Haida Gwaii. Totem poles and sea mist shroud the west coast islands of Canada. Rain is occasionally heavy enough to drown a duck. (30 cm a day is possible.) Or maybe the ducks drown in the tsunamis – earthquakes give the place a good stern shaking every few years with 8.1 (1949) and 7.8 (2012) as recent examples.
Stepping off the west coast of the islands could also get a duck wet – it is a 3,000 metre drop-off into something resembling the abyss. No gradual shelf here.
Searching for the Origins of Haida Gwaii by Atholl Sutherland Brown (published by the Geological Association of Canada and available through their website for $40) is partly Brown’s memoir of the years he spent mapping and chiseling rocks among the 150 islands (Haida Gwaii was formerly called the Queen Charlotte Islands) and partly a geology book. The islands’ rugged terrain, gold deposits, and its perch along the transform fault zone separating the world’s largest plate (the Pacific) from North America make it an appealing place to start a geology career.
The fascinating remote islands caught the attention of Harry Hess, the scientist who promoted the seafloor spreading theory in 1962 (and largely sparked the plate tectonics revolution). In the mid-1950s, Hess suggested that his doctorate student (author Atholl Brown) head back to his native British Columbia and make sense of the largely unknown islands. And that’s what Brown did. He spent 1958 through 1962 searching for the origins of Haida Gwaii.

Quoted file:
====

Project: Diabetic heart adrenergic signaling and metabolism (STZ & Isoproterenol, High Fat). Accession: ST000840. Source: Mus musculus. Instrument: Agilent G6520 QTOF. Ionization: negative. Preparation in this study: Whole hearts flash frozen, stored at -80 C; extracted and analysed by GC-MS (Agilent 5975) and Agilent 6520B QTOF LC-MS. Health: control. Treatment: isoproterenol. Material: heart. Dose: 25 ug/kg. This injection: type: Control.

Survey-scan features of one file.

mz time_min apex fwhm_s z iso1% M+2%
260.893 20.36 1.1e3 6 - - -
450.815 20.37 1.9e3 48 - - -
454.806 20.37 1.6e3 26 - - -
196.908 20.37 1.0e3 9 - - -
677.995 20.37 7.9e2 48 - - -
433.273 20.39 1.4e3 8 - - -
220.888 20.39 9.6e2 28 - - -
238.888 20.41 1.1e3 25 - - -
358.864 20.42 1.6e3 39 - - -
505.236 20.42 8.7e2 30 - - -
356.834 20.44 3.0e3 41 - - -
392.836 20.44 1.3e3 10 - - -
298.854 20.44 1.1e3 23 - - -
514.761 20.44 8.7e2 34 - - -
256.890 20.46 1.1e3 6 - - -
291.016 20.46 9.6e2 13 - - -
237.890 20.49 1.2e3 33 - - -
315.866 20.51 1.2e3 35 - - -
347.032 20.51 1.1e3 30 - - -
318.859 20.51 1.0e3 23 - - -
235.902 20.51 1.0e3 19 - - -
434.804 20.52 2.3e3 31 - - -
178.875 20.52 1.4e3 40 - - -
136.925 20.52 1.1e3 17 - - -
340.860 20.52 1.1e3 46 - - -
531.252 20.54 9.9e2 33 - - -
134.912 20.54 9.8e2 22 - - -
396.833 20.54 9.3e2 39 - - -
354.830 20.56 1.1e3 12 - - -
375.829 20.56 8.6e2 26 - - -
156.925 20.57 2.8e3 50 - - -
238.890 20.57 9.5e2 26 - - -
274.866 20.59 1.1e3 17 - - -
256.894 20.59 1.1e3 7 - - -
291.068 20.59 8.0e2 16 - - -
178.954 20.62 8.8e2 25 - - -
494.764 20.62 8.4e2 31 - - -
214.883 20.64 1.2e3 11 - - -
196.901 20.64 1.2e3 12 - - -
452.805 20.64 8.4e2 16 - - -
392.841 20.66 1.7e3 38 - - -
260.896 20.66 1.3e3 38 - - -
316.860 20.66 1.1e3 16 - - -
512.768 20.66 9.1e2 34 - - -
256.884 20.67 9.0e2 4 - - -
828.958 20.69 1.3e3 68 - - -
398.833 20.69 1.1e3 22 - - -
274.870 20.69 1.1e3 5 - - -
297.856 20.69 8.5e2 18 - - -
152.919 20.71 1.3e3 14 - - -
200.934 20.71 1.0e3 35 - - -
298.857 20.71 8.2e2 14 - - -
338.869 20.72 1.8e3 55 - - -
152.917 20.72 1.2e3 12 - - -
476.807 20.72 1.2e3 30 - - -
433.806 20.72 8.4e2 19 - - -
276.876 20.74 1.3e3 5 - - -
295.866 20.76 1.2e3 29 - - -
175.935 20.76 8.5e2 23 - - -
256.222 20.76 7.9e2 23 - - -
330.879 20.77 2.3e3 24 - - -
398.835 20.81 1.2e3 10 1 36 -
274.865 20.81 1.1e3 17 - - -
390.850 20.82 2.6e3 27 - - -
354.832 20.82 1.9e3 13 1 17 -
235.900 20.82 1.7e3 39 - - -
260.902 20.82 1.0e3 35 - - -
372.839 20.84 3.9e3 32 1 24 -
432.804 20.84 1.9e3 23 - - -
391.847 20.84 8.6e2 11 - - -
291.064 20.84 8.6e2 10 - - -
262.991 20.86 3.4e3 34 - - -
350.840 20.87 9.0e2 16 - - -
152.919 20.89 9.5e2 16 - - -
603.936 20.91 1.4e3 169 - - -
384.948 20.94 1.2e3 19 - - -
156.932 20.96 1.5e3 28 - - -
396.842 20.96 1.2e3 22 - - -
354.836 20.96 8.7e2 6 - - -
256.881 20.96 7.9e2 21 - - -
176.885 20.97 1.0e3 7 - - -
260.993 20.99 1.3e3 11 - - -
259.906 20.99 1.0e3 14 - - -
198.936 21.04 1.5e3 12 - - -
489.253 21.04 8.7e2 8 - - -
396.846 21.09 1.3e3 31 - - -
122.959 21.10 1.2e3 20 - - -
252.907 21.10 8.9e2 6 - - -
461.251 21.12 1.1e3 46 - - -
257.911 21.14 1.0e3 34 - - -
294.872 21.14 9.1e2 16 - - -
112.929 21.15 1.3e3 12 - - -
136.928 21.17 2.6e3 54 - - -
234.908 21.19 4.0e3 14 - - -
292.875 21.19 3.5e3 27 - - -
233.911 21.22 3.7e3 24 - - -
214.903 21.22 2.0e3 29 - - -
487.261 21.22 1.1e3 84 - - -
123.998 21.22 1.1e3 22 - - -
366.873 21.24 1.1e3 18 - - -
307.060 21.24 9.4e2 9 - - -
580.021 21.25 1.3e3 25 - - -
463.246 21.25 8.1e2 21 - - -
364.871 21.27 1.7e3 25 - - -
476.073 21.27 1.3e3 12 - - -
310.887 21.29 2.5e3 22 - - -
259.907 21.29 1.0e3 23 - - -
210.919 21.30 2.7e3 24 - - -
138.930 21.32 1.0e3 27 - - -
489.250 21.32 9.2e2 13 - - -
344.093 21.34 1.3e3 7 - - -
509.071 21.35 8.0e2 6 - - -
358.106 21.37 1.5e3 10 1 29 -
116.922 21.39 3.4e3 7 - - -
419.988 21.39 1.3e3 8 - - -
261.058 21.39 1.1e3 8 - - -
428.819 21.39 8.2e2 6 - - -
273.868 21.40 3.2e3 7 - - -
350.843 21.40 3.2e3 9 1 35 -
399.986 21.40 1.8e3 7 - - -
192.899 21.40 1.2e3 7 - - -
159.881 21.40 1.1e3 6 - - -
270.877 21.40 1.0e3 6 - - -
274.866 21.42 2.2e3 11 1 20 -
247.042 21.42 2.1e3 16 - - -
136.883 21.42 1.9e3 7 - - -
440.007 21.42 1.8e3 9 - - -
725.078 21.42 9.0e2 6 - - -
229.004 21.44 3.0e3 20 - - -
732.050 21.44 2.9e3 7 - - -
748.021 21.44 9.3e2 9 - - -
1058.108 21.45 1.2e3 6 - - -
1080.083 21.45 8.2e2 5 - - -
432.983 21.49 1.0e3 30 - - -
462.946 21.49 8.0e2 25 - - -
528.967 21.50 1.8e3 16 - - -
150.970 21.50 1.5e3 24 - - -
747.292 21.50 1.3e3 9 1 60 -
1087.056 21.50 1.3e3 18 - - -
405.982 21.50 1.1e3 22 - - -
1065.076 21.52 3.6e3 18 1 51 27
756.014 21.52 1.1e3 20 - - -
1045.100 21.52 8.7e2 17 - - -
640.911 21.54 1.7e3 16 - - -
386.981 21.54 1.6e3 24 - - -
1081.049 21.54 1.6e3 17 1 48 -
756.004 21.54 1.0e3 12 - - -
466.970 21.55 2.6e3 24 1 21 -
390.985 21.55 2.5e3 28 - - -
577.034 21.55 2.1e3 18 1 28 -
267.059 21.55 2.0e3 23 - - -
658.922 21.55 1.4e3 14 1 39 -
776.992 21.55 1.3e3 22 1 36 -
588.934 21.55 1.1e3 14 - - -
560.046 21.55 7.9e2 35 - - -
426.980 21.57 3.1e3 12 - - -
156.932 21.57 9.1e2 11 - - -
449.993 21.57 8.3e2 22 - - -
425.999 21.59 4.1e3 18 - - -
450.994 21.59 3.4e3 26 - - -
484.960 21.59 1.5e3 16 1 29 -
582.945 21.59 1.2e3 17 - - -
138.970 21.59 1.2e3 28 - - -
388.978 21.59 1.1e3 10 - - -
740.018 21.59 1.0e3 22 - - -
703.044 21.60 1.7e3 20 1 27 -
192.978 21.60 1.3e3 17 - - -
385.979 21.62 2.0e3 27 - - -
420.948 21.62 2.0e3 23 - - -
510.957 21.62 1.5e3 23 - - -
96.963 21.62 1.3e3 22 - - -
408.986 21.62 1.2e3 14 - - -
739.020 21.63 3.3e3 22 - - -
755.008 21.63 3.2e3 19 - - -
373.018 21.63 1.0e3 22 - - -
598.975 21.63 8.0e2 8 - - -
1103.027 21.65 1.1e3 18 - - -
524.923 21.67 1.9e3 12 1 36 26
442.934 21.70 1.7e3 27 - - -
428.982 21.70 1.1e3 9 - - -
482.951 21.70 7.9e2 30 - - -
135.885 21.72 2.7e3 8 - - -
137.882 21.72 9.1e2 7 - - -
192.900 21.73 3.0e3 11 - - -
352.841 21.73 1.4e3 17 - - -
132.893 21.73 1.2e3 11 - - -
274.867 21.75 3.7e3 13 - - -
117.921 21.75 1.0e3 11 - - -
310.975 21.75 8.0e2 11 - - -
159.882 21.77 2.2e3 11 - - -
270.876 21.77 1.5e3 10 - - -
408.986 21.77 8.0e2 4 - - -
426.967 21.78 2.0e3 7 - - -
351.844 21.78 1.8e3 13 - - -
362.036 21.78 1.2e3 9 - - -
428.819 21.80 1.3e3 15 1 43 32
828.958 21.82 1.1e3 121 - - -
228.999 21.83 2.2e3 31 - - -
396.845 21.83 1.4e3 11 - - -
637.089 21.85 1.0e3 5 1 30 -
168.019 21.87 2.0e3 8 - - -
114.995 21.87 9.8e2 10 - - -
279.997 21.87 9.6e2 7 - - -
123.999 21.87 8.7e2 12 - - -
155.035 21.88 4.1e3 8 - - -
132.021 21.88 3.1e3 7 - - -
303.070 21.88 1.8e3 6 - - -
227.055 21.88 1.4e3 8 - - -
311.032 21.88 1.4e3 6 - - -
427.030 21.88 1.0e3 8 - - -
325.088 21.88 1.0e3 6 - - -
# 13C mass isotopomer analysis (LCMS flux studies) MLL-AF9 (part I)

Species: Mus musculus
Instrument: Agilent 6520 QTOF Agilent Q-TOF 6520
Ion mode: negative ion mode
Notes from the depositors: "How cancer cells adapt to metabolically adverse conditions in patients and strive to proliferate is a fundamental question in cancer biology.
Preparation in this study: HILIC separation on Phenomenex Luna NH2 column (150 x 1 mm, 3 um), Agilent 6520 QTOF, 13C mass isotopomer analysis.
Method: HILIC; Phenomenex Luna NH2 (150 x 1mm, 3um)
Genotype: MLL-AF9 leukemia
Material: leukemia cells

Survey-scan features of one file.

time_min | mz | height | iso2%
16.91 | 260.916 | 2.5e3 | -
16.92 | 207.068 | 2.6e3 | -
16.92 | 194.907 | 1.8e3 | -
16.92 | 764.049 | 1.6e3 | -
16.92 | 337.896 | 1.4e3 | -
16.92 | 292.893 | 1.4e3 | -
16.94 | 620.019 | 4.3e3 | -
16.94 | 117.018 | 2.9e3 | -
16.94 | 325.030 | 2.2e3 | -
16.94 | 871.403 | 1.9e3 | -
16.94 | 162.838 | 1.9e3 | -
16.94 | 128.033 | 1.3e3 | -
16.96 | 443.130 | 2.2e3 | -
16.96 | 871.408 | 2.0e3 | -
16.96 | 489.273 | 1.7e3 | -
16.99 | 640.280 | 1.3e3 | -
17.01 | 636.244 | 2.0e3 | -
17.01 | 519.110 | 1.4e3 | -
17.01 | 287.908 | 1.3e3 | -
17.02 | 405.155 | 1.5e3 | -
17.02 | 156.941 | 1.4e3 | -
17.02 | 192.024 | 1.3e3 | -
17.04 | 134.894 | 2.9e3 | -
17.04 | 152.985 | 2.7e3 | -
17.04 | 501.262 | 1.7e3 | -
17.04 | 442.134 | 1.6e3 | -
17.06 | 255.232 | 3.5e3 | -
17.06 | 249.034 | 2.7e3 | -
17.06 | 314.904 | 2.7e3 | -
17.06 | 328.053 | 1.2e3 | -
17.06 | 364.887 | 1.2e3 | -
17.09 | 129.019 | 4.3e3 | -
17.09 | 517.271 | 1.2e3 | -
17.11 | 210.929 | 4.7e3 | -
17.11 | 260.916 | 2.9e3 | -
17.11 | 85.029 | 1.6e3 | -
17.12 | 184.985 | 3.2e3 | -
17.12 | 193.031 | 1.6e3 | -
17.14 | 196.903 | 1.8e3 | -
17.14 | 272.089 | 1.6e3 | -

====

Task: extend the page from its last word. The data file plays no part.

According to the publishers, the book met the approval of the Deputy Chief Councillor for the Haida Nation, which probably means it is sensitive to the traditions and history of the native residents of the islands. The publisher also adds that Brown’s book tells the story of the islands’ geology through the unique perspective of a pioneering geologist 50 years ago.
If you like perusing the history of geology’s erstwhile geologists, you may find this book a good read. It helps to have a bit of a handle on geology, but that’s not a prerequisite.